Front Line Defenders issued a statement condemning the bringing of aggravated charges against human rights lawyer Dmitry Talantov, president of the Bar Association of the Udmurtia region and had been one of the lawyers acting for Ivan Safronov, for anti-war posts on Facebook. Front Line Defenders condemned the ongoing detention of Talantov and said it believes the human rights lawyer ‘has been solely targeted as a result of his legitimate work as a human rights lawyer’ and again reiterated its ‘concern regarding the law оn spreading so-called “fake information” about the Russian army, as it disproportionately targets human rights defenders in the country.’ Dmitry Talantov has now been charged with three more counts for violating Article 207.3 (part 2.D) of the Russian Criminal Code on the dissemination of information known to be false about the Russian armed forces motivated by political hatred or enmity and with two more counts for violating Article 282 (2.B) of the Russian Criminal Code for inciting hatred or enmity by a person using his official position. Talantov faces up to 15 years in prison if convicted.
The Committee to Protect Journalists condemned the announcement by Russian state media regulator Roskomnadzor that media outlets would be fined up to 5 million roubles or blocked for spreading ‘false information’ about President Putin’s partial mobilization of military reservists. According to Roskomnadzor, media organizations must use ‘information and data obtained exclusively from federal and regional executive bodies when preparing and publishing materials related to mobilization activities in the Russian Federation.’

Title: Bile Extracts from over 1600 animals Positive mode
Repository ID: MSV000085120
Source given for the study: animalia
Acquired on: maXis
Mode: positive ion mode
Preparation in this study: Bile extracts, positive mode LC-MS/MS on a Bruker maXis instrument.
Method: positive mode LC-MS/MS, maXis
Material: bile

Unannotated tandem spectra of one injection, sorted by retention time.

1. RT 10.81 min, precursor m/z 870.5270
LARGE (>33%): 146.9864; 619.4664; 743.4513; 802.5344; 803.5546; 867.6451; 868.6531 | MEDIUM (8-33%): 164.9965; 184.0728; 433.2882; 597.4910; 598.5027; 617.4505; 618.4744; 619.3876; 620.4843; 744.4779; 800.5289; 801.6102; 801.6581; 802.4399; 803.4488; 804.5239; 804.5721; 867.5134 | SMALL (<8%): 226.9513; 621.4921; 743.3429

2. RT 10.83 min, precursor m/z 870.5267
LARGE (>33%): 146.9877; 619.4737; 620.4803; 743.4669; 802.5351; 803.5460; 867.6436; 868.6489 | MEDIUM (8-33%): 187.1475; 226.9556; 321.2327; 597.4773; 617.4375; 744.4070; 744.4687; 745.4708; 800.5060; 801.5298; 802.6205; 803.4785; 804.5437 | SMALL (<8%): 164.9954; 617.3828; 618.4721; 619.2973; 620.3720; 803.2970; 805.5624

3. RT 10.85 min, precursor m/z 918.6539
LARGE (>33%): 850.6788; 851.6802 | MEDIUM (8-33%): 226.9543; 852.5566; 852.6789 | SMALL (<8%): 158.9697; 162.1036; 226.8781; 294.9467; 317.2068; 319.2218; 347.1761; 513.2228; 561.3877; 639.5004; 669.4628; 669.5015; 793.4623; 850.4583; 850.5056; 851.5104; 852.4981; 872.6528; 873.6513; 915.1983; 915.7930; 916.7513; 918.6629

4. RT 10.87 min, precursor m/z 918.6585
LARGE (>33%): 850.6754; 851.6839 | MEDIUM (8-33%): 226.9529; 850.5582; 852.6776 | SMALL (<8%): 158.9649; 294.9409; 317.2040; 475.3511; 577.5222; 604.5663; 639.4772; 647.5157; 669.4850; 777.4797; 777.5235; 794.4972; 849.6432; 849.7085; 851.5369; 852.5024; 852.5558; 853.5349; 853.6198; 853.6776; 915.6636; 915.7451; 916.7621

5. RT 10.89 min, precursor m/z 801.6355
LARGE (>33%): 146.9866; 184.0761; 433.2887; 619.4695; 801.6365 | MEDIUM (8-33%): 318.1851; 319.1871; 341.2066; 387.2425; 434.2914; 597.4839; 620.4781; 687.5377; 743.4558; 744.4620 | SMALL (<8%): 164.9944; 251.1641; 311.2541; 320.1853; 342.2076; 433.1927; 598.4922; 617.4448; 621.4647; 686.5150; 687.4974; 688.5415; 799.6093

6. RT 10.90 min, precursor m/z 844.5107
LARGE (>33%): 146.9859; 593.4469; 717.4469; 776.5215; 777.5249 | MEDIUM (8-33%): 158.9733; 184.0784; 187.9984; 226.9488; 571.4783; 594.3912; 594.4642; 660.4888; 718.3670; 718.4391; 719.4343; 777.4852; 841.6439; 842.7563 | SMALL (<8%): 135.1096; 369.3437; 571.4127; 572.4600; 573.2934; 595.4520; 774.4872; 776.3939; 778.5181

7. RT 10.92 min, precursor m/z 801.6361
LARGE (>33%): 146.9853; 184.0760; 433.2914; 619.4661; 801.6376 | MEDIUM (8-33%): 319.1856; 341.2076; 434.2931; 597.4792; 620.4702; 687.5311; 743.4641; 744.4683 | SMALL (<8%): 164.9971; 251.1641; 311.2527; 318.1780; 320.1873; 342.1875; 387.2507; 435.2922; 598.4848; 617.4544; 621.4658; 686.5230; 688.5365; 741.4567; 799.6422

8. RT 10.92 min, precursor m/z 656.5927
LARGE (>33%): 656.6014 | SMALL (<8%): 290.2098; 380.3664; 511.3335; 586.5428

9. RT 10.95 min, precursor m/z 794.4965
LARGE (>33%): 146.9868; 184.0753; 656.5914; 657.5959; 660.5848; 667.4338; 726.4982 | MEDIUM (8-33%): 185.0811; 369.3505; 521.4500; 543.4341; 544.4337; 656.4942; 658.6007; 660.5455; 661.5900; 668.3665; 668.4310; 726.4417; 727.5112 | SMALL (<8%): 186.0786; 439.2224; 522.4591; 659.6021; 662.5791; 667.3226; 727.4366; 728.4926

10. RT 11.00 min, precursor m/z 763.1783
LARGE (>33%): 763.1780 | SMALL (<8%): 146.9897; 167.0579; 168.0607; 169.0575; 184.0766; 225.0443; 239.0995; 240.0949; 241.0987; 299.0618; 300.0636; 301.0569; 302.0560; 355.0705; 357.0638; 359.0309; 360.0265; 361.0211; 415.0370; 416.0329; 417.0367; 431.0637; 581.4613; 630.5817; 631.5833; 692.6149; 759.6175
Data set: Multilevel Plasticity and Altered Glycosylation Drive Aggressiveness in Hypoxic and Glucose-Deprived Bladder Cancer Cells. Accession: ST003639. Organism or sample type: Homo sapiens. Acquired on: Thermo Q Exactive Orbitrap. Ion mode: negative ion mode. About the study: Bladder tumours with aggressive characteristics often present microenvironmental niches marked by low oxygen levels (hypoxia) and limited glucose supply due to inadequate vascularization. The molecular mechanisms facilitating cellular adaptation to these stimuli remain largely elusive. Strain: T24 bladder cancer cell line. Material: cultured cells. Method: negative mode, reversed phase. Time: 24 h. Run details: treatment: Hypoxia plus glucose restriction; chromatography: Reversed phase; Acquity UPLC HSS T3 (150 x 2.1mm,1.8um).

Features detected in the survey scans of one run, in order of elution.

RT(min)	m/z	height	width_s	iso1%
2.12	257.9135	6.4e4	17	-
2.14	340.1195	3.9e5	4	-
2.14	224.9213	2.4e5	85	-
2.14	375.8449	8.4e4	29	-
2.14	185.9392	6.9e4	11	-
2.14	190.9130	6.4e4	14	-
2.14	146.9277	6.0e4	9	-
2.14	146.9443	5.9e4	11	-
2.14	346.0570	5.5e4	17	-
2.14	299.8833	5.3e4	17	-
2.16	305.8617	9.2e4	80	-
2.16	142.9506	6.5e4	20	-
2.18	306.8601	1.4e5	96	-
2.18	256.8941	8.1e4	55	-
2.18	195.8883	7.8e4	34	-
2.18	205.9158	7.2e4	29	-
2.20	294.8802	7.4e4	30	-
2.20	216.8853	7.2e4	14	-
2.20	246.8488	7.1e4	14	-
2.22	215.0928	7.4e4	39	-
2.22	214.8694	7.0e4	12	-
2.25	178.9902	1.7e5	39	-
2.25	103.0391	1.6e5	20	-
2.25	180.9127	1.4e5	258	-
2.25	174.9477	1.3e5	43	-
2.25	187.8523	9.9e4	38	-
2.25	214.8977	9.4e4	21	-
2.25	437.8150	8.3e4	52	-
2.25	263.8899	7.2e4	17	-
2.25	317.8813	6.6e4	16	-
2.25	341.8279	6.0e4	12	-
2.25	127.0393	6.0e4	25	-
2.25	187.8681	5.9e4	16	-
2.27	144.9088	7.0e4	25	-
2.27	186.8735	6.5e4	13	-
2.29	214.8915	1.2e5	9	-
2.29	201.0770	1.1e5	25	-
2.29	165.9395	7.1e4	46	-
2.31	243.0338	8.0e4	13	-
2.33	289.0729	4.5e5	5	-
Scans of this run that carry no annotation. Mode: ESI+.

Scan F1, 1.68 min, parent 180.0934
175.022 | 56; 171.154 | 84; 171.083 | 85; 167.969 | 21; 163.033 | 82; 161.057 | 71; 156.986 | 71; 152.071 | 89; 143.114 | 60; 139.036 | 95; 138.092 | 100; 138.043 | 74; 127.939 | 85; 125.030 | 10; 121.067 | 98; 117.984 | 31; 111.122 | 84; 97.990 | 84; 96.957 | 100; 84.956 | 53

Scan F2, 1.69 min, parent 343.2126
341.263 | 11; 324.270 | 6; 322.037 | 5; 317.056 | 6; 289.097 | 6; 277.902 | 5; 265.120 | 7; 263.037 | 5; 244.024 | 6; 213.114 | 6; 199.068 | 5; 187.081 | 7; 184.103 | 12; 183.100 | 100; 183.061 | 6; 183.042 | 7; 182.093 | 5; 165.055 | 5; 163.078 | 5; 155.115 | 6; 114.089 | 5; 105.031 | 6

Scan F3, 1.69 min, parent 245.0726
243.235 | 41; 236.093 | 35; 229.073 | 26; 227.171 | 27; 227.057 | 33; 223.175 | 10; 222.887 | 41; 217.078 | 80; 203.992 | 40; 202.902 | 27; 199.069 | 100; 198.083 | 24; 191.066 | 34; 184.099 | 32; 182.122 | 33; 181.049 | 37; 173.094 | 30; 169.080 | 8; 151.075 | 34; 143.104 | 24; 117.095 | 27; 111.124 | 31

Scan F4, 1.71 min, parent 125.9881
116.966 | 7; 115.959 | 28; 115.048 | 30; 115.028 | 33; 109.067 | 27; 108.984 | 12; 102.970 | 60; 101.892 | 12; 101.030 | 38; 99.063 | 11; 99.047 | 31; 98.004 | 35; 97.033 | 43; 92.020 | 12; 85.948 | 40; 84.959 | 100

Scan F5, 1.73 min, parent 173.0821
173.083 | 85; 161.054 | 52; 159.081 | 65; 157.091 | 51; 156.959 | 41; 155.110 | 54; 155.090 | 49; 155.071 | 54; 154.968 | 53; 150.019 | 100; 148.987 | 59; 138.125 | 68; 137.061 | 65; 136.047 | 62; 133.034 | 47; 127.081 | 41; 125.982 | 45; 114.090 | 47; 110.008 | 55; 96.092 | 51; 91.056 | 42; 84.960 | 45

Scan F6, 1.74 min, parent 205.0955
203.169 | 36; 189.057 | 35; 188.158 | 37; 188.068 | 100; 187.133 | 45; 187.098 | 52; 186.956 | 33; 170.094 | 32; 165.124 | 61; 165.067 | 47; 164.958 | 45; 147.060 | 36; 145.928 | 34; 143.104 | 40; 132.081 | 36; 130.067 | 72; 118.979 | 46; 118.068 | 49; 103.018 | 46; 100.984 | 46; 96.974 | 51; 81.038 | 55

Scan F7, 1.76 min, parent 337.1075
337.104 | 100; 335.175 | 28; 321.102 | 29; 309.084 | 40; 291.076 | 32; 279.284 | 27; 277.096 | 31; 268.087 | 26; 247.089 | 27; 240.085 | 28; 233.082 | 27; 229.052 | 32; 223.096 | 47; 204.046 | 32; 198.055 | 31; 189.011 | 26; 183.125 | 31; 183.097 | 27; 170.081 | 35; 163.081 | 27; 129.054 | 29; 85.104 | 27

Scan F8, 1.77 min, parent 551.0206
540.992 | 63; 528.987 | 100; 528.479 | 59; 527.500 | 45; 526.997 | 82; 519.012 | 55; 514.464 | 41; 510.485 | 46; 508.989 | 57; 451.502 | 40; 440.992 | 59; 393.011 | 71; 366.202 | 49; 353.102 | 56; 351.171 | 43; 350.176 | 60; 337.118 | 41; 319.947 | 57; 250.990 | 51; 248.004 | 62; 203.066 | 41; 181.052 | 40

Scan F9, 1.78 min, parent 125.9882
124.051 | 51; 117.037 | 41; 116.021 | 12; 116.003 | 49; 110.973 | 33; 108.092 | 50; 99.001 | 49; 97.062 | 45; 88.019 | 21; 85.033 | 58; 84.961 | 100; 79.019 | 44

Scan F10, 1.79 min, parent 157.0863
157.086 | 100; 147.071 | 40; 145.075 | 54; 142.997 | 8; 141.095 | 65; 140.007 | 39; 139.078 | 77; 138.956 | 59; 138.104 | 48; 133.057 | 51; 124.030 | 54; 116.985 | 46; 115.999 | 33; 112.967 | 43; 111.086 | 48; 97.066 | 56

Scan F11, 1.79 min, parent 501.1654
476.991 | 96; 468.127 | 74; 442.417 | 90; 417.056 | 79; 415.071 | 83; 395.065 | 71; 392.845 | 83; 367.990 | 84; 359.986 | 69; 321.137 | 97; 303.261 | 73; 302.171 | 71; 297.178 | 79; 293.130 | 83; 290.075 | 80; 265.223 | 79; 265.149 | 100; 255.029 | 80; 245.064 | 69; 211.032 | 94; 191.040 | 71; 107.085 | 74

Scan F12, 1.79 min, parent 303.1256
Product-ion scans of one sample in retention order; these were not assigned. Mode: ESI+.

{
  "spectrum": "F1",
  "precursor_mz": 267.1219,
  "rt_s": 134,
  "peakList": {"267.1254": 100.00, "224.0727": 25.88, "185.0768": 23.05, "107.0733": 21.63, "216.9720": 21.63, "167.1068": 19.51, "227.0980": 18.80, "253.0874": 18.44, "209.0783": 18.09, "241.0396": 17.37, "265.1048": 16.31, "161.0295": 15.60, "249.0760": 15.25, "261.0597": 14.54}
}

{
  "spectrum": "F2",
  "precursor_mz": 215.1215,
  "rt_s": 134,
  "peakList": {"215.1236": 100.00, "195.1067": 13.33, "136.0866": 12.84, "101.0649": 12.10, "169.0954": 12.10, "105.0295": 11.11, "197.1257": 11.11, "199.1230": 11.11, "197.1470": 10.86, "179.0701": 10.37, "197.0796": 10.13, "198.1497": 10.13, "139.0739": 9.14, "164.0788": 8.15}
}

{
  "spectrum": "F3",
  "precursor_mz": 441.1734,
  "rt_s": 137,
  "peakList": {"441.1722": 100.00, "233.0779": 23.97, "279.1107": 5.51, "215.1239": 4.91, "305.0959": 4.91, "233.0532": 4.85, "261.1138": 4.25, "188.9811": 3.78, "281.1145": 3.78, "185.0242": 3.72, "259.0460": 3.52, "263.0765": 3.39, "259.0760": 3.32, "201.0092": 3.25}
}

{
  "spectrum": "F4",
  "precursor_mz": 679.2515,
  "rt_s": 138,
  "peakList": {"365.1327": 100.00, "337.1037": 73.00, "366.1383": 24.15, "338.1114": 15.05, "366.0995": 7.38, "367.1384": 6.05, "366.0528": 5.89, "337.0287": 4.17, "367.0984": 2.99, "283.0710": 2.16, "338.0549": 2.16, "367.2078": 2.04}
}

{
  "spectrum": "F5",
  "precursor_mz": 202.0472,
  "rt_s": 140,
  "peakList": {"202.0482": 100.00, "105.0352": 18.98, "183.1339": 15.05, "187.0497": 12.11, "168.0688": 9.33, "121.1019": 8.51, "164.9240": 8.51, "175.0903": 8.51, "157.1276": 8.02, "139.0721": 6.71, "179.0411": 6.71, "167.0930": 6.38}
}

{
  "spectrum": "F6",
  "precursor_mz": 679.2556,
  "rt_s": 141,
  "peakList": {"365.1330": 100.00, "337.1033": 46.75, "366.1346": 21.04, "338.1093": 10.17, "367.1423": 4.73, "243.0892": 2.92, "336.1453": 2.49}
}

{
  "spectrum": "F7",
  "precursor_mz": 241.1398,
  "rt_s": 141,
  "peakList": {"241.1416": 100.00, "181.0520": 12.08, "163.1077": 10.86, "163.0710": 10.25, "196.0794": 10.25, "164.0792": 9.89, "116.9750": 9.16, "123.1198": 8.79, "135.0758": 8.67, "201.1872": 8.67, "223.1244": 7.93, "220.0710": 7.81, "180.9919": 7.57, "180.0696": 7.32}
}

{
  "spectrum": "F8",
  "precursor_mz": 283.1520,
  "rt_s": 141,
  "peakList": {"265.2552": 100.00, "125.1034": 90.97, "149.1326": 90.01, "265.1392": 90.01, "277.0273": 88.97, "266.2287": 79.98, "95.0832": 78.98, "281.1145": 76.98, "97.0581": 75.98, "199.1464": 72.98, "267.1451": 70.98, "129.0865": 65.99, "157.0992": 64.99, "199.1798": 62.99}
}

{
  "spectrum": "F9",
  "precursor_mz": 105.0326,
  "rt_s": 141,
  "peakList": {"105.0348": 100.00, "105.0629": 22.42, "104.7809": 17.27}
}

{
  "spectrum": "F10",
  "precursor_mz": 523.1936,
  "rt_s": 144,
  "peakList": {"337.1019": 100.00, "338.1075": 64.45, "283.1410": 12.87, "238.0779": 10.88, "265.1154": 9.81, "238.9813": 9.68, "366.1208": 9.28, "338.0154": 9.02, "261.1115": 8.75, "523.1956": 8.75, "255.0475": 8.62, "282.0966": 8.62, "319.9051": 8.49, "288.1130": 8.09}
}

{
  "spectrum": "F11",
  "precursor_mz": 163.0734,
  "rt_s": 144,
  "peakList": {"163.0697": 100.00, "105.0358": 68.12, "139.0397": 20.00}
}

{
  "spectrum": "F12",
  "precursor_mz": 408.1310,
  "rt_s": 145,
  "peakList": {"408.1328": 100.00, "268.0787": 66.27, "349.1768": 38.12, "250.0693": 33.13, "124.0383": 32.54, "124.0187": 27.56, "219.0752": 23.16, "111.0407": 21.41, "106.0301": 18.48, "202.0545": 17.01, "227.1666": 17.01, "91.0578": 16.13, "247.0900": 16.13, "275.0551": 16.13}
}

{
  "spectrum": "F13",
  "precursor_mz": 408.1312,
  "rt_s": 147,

Access to reliable and transparent information at this critical time is crucial, and the media must be free to inform the public on military call-ups and other issues that directly affect them. Roskomnadzor must stop acting as the Kremlin’s censor and punishing news outlets that do not follow the government narrative about the war in Ukraine.Carlos Martínez de la Serna, CPJ’s Program Director